Exodus 5-6: God’s Faithfulness in our Faithlessness

Exodus 5-6: God’s Faithfulness in our Faithlessness

Today’s passage sits at a transition between two famous “scenes” in the Exodus narrative: The Burning Bush, and the Plagues. It sets the stage for one of the most important and encouraging messages God sends his people by his actions in delivering them from their bondage. Paul puts it this way to his young protege Timothy:

13 if we are faithless, he remains faithful, for he cannot deny himself.

2 Timothy 2:13 (CSB)

Let’s back up into our passage from last week to get a running start into our text today. Remember where we just were. God shows up to Moses in the burning bush and commissions him to be the deliverer of his people. But an important detail is that Moses complains and resists three times:

Exodus 4:1 (CSB)

1 Moses answered, “What if they won’t believe me and will not obey me but say, ‘The Lord did not appear to you’?”

Exodus 4:10 (CSB)

10 But Moses replied to the Lord, “Please, Lord, I have never been eloquent—either in the past or recently or since you have been speaking to your servant—because my mouth and my tongue are sluggish.”

Exodus 4:13 (CSB)

13 Moses said, “Please, Lord, send someone else.”

God mercifully condescends and says, “all right, you’re still going to do this, but I’ll have Aaron accompany you.”  So Moses and Aaron go to the people, they show the people the miracles that God gives them to prove their message, and they immediately respond with praise because their prayers were heard.

Exodus 4:30–31 (CSB)

30 Aaron repeated everything the Lord had said to Moses and performed the signs before the people. 31 The people believed, and when they heard that the Lord had paid attention to them and that he had seen their misery, they knelt low and worshiped.

It’s a good start. But it doesn’t last. We are going to see in our passage today that  their faith, as it will turn out, is very fickle. And when faced with hardship, it melts immediately. But the good news of our passage today, is that God’s faithfulness is not fickle.

Our passage today opens with Moses and Aaron showing up and delivering God’s word to Pharaoh. And Pharaoh immediately rejecting it.


Later, Moses and Aaron went in and said to Pharaoh, “This is what the Lord, the God of Israel, says: Let my people go, so that they may hold a festival for me in the wilderness.” But Pharaoh responded, “Who is the Lord that I should obey him by letting Israel go? I don’t know the Lord, and besides, I will not let Israel go.” They answered, “The God of the Hebrews has met with us. Please let us go on a three-day trip into the wilderness so that we may sacrifice to the Lord our God, or else he may strike us with plague or sword.” The king of Egypt said to them, “Moses and Aaron, why are you causing the people to neglect their work? Get to your labor!” 5 Pharaoh also said, “Look, the people of the land are so numerous, and you would stop them from their labor.”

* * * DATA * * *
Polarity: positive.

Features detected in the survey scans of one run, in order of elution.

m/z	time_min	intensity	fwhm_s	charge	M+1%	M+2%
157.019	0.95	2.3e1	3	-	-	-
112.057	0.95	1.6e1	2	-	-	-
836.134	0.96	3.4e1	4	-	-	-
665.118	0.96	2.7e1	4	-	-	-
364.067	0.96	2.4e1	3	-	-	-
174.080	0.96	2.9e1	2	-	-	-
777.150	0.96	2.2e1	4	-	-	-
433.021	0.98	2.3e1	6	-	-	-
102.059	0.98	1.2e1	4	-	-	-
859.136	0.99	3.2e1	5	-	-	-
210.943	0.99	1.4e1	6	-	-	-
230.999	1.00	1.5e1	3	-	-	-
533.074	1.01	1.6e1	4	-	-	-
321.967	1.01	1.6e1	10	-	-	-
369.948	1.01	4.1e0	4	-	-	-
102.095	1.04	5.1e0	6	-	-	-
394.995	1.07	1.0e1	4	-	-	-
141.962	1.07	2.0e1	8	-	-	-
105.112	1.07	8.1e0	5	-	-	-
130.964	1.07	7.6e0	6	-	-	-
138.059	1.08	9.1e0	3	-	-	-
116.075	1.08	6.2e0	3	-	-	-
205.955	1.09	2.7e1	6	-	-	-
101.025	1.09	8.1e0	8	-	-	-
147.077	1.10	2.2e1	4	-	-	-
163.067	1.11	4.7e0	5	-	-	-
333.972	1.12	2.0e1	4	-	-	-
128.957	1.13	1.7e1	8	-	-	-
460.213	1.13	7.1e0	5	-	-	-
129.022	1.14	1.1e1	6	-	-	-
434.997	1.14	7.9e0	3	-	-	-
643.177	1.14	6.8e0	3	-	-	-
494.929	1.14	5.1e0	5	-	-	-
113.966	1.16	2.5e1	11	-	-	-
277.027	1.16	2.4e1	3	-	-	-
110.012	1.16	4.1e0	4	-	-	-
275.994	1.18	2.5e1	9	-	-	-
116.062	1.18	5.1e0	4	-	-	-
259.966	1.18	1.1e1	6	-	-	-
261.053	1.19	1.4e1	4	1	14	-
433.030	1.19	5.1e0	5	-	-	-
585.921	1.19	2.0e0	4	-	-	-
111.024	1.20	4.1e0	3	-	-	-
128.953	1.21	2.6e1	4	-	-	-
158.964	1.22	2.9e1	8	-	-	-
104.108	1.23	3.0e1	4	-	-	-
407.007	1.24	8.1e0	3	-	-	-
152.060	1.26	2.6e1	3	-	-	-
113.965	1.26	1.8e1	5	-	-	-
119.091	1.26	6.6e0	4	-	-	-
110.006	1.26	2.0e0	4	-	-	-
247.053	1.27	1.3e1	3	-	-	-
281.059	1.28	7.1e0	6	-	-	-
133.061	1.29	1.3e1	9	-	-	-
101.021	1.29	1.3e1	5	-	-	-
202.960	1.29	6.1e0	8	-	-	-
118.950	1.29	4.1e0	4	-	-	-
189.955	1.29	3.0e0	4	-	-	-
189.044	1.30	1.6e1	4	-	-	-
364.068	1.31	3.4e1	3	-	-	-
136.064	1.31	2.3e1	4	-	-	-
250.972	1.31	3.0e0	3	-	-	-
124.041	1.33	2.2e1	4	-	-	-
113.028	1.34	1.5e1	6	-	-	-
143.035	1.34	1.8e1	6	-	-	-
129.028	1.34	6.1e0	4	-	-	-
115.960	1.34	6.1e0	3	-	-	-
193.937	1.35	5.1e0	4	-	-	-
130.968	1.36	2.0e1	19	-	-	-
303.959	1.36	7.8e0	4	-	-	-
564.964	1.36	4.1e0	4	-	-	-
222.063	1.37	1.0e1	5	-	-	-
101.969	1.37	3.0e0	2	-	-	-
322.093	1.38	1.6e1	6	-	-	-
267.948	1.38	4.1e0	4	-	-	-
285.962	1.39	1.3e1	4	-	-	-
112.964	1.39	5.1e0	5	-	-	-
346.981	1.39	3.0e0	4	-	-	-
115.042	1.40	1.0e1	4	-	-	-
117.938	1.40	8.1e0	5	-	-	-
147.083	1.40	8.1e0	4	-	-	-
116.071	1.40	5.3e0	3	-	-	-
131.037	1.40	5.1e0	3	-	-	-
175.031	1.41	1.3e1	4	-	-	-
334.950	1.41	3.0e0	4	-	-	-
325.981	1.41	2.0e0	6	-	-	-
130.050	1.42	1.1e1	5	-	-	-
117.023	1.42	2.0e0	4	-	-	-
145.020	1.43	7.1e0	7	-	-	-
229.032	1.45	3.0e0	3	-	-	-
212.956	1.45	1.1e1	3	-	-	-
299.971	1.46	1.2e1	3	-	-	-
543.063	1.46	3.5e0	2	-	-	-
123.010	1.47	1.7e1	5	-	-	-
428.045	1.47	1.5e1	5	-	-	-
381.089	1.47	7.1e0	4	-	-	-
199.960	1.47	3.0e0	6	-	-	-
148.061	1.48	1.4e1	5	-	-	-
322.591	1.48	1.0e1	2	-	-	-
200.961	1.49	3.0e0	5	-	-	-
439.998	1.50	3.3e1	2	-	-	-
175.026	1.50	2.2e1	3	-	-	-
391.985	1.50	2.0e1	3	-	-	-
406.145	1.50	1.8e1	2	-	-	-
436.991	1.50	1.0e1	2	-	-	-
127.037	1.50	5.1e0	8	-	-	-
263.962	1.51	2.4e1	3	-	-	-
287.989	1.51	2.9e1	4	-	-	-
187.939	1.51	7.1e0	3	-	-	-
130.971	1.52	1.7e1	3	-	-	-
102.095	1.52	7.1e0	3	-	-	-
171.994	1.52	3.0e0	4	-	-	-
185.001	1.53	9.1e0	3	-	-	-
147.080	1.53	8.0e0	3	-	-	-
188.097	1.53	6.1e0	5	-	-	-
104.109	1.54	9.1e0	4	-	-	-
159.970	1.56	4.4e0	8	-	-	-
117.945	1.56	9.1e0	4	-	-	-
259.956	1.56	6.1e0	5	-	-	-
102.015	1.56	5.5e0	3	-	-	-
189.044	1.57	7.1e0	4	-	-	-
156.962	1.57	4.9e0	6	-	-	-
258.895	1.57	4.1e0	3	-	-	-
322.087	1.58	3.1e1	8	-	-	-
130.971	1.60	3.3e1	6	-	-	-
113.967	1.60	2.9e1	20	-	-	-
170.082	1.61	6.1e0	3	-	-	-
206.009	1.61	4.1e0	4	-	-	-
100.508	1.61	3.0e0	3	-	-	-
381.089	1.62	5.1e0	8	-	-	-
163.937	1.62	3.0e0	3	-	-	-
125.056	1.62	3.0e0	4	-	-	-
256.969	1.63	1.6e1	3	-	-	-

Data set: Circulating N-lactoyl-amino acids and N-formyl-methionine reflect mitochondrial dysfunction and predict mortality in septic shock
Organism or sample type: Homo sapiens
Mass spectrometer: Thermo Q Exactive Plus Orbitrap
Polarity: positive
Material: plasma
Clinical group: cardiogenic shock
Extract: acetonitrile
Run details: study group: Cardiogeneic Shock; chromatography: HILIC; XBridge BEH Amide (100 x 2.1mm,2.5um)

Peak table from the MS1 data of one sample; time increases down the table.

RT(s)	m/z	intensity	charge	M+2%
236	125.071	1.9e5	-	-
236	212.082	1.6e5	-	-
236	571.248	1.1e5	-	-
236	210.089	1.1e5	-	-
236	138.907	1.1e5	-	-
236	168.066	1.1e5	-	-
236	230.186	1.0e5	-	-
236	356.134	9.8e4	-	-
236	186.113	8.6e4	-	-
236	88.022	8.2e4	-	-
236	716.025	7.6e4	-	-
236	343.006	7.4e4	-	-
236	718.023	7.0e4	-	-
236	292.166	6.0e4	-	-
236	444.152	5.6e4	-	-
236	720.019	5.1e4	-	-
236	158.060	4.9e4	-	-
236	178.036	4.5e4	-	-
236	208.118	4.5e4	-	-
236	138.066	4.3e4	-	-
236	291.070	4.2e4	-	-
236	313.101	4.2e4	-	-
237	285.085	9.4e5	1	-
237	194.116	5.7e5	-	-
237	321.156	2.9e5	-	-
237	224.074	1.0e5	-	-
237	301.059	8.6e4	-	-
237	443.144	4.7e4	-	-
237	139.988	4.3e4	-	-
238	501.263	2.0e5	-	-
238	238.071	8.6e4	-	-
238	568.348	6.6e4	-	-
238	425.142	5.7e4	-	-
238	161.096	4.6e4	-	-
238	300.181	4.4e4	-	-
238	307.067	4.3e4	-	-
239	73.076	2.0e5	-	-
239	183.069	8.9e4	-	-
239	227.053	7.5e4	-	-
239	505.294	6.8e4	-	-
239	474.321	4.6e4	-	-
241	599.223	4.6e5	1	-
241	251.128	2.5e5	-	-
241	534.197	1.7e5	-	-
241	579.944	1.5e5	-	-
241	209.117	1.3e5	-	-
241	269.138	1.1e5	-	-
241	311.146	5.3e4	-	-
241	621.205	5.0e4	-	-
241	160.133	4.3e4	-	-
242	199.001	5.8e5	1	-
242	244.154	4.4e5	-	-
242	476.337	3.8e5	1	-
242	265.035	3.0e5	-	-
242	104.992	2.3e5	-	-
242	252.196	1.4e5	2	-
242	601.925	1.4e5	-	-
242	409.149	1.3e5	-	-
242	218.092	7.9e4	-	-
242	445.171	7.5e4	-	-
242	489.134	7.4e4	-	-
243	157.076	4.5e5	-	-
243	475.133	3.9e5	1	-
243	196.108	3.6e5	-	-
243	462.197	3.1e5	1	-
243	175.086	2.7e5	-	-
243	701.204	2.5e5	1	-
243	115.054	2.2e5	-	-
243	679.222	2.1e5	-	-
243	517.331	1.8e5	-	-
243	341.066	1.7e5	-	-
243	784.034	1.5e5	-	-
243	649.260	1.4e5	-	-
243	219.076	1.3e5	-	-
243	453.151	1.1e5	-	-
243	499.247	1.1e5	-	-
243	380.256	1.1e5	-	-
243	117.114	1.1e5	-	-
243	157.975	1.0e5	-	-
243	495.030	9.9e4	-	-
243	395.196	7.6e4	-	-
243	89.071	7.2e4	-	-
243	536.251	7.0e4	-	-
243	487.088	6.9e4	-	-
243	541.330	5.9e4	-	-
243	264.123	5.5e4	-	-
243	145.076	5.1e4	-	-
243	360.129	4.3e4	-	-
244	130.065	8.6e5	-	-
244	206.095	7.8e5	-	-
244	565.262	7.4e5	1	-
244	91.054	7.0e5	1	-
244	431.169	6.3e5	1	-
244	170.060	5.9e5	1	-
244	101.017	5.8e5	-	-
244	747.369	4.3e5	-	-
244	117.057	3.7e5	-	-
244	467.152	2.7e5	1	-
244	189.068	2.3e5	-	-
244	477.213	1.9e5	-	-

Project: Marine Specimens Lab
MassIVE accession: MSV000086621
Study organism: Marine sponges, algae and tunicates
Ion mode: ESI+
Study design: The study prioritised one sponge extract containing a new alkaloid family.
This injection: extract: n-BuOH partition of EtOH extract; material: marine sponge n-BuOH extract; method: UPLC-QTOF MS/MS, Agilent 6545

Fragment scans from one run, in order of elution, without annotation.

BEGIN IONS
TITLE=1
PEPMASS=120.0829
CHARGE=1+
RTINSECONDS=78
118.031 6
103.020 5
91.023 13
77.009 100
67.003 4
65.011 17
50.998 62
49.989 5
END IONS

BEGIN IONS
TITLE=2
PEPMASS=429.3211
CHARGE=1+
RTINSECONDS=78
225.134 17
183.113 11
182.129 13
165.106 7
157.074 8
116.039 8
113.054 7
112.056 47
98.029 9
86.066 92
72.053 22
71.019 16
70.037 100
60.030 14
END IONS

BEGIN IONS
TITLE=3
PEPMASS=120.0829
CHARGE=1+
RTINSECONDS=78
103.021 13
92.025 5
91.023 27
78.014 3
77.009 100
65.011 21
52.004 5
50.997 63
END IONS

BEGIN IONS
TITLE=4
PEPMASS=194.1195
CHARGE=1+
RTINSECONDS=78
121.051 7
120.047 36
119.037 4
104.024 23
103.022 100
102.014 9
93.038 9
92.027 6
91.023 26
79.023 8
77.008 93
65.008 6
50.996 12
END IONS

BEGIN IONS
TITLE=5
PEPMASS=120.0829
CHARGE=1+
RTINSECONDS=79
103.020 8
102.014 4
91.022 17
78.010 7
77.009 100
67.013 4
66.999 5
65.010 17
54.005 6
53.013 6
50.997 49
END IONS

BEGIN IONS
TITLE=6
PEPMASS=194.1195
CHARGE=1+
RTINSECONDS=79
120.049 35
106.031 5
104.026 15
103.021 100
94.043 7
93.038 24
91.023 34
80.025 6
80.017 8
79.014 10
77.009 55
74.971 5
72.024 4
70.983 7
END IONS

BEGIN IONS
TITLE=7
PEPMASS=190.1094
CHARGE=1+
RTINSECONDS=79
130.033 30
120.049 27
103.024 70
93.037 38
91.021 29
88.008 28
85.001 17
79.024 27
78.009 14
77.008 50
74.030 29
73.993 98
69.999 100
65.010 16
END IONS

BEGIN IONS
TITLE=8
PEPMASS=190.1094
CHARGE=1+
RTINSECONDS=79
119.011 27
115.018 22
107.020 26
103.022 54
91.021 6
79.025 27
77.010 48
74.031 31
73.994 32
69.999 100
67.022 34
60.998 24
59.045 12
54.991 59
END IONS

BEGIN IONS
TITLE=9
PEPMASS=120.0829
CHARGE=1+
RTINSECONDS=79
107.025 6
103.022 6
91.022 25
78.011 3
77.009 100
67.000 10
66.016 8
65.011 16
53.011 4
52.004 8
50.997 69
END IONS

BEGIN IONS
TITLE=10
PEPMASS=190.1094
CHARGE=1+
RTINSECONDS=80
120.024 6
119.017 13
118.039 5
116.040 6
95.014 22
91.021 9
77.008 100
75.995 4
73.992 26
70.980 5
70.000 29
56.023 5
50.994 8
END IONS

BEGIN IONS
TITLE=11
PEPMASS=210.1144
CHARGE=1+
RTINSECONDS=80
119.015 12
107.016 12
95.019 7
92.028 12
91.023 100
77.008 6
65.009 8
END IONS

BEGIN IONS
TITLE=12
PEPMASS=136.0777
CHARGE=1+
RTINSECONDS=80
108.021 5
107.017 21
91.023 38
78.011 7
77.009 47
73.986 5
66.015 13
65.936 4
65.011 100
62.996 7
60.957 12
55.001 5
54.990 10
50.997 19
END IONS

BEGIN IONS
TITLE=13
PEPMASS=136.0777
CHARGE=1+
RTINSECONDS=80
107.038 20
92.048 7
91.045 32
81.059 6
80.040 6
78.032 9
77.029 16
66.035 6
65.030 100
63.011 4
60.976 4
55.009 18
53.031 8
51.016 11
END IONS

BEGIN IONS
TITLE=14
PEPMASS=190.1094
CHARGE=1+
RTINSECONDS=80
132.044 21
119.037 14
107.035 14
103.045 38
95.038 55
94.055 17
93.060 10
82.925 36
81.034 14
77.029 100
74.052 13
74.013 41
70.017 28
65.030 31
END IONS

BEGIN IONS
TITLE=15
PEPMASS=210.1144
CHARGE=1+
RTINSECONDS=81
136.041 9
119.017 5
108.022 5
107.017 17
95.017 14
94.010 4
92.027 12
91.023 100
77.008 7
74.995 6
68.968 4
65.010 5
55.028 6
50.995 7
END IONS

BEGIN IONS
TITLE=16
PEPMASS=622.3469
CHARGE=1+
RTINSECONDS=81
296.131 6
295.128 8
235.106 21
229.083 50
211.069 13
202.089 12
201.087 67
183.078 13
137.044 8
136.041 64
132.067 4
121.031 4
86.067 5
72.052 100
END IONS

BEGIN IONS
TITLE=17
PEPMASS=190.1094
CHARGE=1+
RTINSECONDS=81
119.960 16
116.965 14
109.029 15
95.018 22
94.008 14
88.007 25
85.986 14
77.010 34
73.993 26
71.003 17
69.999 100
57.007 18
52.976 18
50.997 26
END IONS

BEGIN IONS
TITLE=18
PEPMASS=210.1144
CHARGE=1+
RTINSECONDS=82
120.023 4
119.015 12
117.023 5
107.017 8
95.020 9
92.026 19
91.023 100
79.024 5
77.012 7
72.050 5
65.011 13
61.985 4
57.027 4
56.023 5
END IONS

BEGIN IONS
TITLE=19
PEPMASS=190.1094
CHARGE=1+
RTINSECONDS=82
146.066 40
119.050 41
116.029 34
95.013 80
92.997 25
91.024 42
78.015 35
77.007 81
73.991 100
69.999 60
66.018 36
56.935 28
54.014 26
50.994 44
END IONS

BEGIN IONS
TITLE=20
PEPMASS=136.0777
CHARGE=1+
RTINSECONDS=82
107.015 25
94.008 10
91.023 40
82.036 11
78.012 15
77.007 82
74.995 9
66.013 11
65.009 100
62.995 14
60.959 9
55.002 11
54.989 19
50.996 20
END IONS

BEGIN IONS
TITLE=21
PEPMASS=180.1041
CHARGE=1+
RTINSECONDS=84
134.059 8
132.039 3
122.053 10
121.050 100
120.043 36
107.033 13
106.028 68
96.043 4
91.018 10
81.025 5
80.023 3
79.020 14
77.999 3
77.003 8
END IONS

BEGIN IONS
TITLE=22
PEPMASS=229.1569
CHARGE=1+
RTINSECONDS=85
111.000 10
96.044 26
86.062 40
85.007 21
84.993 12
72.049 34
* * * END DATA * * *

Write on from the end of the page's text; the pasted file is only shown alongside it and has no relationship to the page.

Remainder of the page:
Exodus 5:1–5 (CSB)

Pharaoh is not about to let his cheap labor force go. And fearing a rebellion, he responds. He knows that if God’s message of salvation gets into their hearts he’s going to lose his slaves. Does this sound familiar? 

Moses knows what he’s doing as he records this account. He’s giving us hints that there are more forces at work than just Pharaoh. It is no accident that Pharaoh’s crown has a serpent on it. Our enemy, Satan, was active back then against God’s people, and he employs an old old trick that he is still using today:


Pharaoh loads the Israelites with more work to cause them to not have time to worship God, and experience the freedom he has for them in the gospel. Instead they are rushing around trying to get all their work done. They are slaves. Can you relate? Are you taking the time in your life to give attention to God’s word?

Impose heavier work on the men. Then they will be occupied with it and not pay attention to deceptive words.” 

Exodus 5:9 (CSB)

Notice here too that Pharaoh denies God’s word. He calls God’s promise of salvation “deceptive words” – Satan is still employing these tactics today.


The Pharaoh’s scheme works. They immediately forget about God’s promise of deliverance and respond only to their immediate circumstances.

Then the Israelite foremen, whom Pharaoh’s slave drivers had set over the people, were beaten and asked, “Why haven’t you finished making your prescribed number of bricks yesterday or today, as you did before?” So the Israelite foremen went in and cried for help to Pharaoh: “Why are you treating your servants this way? No straw has been given to your servants, yet they say to us, ‘Make bricks!’ Look, your servants are being beaten, but it is your own people who are at fault.” But he said, “You are slackers. Slackers! That is why you are saying, ‘Let us go sacrifice to the Lord.’ Now get to work. No straw will be given to you, but you must produce the same quantity of bricks.” The Israelite foremen saw that they were in trouble when they were told, “You cannot reduce your daily quota of bricks.” 

Exodus 5:14-19 (CSB)

This is a pretty damning sequence of events. “They cried out for help to….  to Pharaoh…” in their suffering they do not turn to the Lord, they turn to Pharaoh. They turn to a solution that they can see and touch and possibly influence in their own strength. 

What is Pharaoh’s response? The same that Satan always gives us: “Get back to work.” “Forget about worshipping your so-called “god.” He derides them, calls them names (“slackers”). He lays heavy burdens on them. Can you relate to this?  

When you are suffering, who or what do you look to for comfort? For help? 

What is the response or feeling or message you hear back from your source of comfort? 

And then they run off and confront God’s messengers. They question God’s word. They complain and argue. This is pattern of behavior we’ll see throughout the book. Good thing we’re different these days…

When they left Pharaoh, they confronted Moses and Aaron, who stood waiting to meet them. “May the Lord take note of you and judge,” they said to them, “because you have made us reek to Pharaoh and his officials—putting a sword in their hand to kill us!”